Preparing for Medicare
What you need to know about Medicare and your health care coverage options.
Helping you prepare for what’s next
When it comes to Medicare, there’s a lot to consider. To help you make the most informed decision, we’ve provided some important information you can use to better understand how Medicare works and when you’re eligible to enroll.
Keep in mind that if you’re already a member of FEP and you choose to combine your coverage with Medicare,* you’ll get additional benefits—plus coverage for services that Medicare does not cover.
Get Started with Medicare
Learn the basics of Medicare
Find out when you can enroll
Learn about combining FEP & Medicare
Sign up for Medicare
Using your FEP & Medicare benefits
When can you enroll in Medicare?
For most people, your initial eligibility period begins three months before your 65th birthday. It ends three months after your 65th birthday.
You may pay a late enrollment penalty if you don’t enroll in Medicare Part B when you’re first eligible. Please note that your eligibility may also vary based on your employment status (if you are actively working or retired).
Enter your birthday for your personalized enrollment timeline:
7 month enrollment period
3 months before
Your birthday month
3 months after
If you don’t enroll when you’re first eligible, you may pay a late enrollment penalty.
If you and your spouse are both retired, you may pay a late enrollment penalty if you don’t enroll in Medicare Part B when you’re first eligible.
The penalty is a 10% premium increase for each year you delay enrollment.
You also usually have to wait for the annual Medicare General Enrollment Period (January–March) to sign up if you choose to enroll later.
If you’re still working when you turn 65, the late enrollment penalty doesn’t apply.
FEP will typically remain your primary coverage.
Once you retire, you’ll have 8 months to enroll in Part B before the penalty kicks in.
To learn more, visit medicare.gov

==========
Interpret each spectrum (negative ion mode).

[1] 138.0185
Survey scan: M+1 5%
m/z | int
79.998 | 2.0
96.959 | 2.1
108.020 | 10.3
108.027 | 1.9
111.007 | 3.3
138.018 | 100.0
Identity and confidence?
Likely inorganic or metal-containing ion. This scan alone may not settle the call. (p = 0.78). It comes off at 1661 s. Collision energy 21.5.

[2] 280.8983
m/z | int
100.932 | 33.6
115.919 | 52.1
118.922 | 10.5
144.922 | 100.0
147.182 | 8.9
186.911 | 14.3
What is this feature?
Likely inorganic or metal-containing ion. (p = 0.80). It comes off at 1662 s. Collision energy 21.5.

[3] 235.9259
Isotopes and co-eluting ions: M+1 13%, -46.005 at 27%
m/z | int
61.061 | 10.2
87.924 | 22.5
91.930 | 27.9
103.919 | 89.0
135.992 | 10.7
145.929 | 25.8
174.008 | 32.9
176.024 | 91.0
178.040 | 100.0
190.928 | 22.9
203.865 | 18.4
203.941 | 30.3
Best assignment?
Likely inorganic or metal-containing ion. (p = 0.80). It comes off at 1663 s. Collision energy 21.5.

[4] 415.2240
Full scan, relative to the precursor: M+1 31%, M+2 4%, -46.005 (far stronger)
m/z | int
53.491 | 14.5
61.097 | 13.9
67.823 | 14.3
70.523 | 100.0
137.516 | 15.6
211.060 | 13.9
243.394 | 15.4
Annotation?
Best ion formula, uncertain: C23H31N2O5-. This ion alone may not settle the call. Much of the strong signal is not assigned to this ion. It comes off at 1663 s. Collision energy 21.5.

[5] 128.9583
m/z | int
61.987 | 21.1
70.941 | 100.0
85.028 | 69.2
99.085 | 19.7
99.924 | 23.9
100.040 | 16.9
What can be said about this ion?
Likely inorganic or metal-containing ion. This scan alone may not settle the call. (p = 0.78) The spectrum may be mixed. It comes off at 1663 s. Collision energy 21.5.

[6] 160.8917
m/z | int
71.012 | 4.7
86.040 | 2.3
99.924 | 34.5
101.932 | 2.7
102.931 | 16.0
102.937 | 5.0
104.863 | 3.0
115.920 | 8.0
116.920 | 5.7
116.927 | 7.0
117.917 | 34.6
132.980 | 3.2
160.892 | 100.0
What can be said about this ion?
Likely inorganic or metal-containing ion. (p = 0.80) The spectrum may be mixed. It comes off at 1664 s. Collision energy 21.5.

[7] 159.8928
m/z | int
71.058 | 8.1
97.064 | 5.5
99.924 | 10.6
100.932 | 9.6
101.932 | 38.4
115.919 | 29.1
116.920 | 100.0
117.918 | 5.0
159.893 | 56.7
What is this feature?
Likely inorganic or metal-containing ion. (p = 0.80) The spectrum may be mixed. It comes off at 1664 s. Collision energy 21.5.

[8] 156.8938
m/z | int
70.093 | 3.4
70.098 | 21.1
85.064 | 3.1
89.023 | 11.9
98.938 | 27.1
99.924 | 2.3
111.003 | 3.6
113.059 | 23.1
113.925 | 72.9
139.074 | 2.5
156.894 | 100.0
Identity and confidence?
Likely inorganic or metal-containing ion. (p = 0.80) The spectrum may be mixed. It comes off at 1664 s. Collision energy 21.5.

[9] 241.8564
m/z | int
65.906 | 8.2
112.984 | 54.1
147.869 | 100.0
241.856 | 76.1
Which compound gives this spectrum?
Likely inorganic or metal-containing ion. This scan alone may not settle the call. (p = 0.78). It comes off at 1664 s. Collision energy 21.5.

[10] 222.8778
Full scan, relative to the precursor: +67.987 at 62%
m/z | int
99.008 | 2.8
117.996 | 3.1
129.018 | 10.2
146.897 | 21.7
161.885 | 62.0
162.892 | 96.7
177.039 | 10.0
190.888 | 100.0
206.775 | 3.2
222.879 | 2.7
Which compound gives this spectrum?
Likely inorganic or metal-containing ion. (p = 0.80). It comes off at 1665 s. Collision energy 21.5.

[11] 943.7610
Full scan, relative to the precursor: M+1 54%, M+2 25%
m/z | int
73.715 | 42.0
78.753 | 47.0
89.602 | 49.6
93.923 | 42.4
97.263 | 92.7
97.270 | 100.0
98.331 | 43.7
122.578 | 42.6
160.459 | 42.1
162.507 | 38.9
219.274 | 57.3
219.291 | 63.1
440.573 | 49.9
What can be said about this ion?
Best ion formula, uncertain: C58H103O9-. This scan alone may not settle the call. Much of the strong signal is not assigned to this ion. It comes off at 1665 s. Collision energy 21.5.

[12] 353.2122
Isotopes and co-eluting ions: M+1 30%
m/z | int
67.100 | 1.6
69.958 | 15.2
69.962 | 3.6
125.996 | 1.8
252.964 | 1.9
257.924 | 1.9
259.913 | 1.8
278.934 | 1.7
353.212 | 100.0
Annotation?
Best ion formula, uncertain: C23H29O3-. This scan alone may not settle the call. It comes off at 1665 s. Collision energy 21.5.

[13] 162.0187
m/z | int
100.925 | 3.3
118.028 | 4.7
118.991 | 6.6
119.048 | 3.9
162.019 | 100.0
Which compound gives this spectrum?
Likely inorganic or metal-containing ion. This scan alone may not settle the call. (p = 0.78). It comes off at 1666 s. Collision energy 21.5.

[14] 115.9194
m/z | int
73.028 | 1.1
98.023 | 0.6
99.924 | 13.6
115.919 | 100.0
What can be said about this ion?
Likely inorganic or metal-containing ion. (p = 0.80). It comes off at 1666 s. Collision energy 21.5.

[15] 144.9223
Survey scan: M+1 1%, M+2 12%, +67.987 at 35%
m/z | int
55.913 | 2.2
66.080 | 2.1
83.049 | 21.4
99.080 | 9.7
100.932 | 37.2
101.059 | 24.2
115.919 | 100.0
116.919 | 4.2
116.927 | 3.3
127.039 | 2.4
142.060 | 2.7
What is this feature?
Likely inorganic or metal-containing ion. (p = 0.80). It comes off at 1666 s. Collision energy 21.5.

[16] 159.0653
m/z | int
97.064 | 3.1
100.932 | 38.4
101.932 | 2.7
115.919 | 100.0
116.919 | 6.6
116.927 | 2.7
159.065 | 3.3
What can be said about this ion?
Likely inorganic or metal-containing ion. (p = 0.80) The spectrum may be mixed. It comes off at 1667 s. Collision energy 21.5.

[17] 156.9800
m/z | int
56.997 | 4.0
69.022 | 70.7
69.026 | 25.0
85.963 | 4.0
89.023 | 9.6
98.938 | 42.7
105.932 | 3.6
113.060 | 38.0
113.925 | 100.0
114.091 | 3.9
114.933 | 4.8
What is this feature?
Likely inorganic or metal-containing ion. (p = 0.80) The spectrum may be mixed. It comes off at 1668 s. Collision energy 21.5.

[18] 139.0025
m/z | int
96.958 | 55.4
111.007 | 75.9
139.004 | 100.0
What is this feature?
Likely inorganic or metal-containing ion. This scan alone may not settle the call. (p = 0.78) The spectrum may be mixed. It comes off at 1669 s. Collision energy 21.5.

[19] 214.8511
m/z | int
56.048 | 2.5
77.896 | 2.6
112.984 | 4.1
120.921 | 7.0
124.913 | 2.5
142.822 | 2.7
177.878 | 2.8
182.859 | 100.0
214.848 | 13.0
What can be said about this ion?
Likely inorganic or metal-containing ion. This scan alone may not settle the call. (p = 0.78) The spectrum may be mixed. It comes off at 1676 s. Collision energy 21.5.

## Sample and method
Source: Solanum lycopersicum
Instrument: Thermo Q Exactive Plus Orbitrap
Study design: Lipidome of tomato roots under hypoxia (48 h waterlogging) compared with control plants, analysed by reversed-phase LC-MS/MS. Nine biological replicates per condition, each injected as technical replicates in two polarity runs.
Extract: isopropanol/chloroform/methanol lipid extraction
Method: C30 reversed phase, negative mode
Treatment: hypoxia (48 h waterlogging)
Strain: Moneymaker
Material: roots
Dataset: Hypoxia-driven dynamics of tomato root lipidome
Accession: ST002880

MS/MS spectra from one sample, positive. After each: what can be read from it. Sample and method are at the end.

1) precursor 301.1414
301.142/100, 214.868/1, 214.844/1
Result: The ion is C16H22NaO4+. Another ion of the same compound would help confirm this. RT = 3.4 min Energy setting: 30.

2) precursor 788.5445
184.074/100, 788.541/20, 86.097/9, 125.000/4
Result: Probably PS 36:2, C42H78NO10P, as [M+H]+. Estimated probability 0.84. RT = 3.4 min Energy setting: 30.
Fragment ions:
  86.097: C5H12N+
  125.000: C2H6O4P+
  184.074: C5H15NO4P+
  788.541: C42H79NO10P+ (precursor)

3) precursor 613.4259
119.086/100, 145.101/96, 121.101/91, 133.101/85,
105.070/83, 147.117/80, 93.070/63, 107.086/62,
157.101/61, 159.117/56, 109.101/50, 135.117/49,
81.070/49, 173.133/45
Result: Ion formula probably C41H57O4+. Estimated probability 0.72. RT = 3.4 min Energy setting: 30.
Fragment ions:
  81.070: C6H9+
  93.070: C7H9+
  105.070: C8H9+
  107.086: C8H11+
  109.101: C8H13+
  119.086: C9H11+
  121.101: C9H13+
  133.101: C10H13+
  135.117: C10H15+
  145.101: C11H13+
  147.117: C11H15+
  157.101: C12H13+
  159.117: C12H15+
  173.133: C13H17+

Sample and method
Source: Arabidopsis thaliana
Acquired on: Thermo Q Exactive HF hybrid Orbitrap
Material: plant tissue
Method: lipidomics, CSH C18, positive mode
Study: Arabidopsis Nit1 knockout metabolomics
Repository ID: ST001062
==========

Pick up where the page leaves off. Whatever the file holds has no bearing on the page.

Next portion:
If your spouse is still working, you don’t have to enroll in Medicare Part B.
As long as you still have group health insurance through your spouse’s employer, you’ll be covered by that plan as your primary coverage.
If you and your spouse are both retired, we recommend you enroll in Medicare Part B as soon as you’re eligible.
When can you enroll in Medicare?
For most people, your initial eligibility period begins three months before your 65th birthday. It ends three months after your 65th birthday. You may pay a late enrollment penalty if you don’t enroll in Medicare Part B when you’re first eligible. Please note that your eligibility may also vary based on your employment status.
As long as you don’t cancel your health insurance, it will never go away for as long as you’re retired. If you do choose to cancel your insurance, you will never be able to re-enroll in a health insurance plan through the Federal Employees Health Benefits (FEHB) Program. If you want to try a different plan such as Medicare Advantage or Tricare, you may suspend your coverage and still retain the right to re-enroll in the FEHB. To learn more, visit opm.gov/retire.
Combine FEP and Medicare for fewer out-of-pocket costs and up to $800 back
When you combine your FEP coverage with Medicare Part A and Part B primary, you get additional benefits that Medicare alone doesn’t cover.
- Pay zero out-of-pocket costs for covered services like primary care visits, urgent care centers, surgery, lab work and more
- You’ll keep your prescription drug coverage, so you don’t need to sign up for Medicare Part D
- Basic Option members with Medicare Part A and Part B can get reimbursed up to $800 a year through a Medicare Reimbursement Account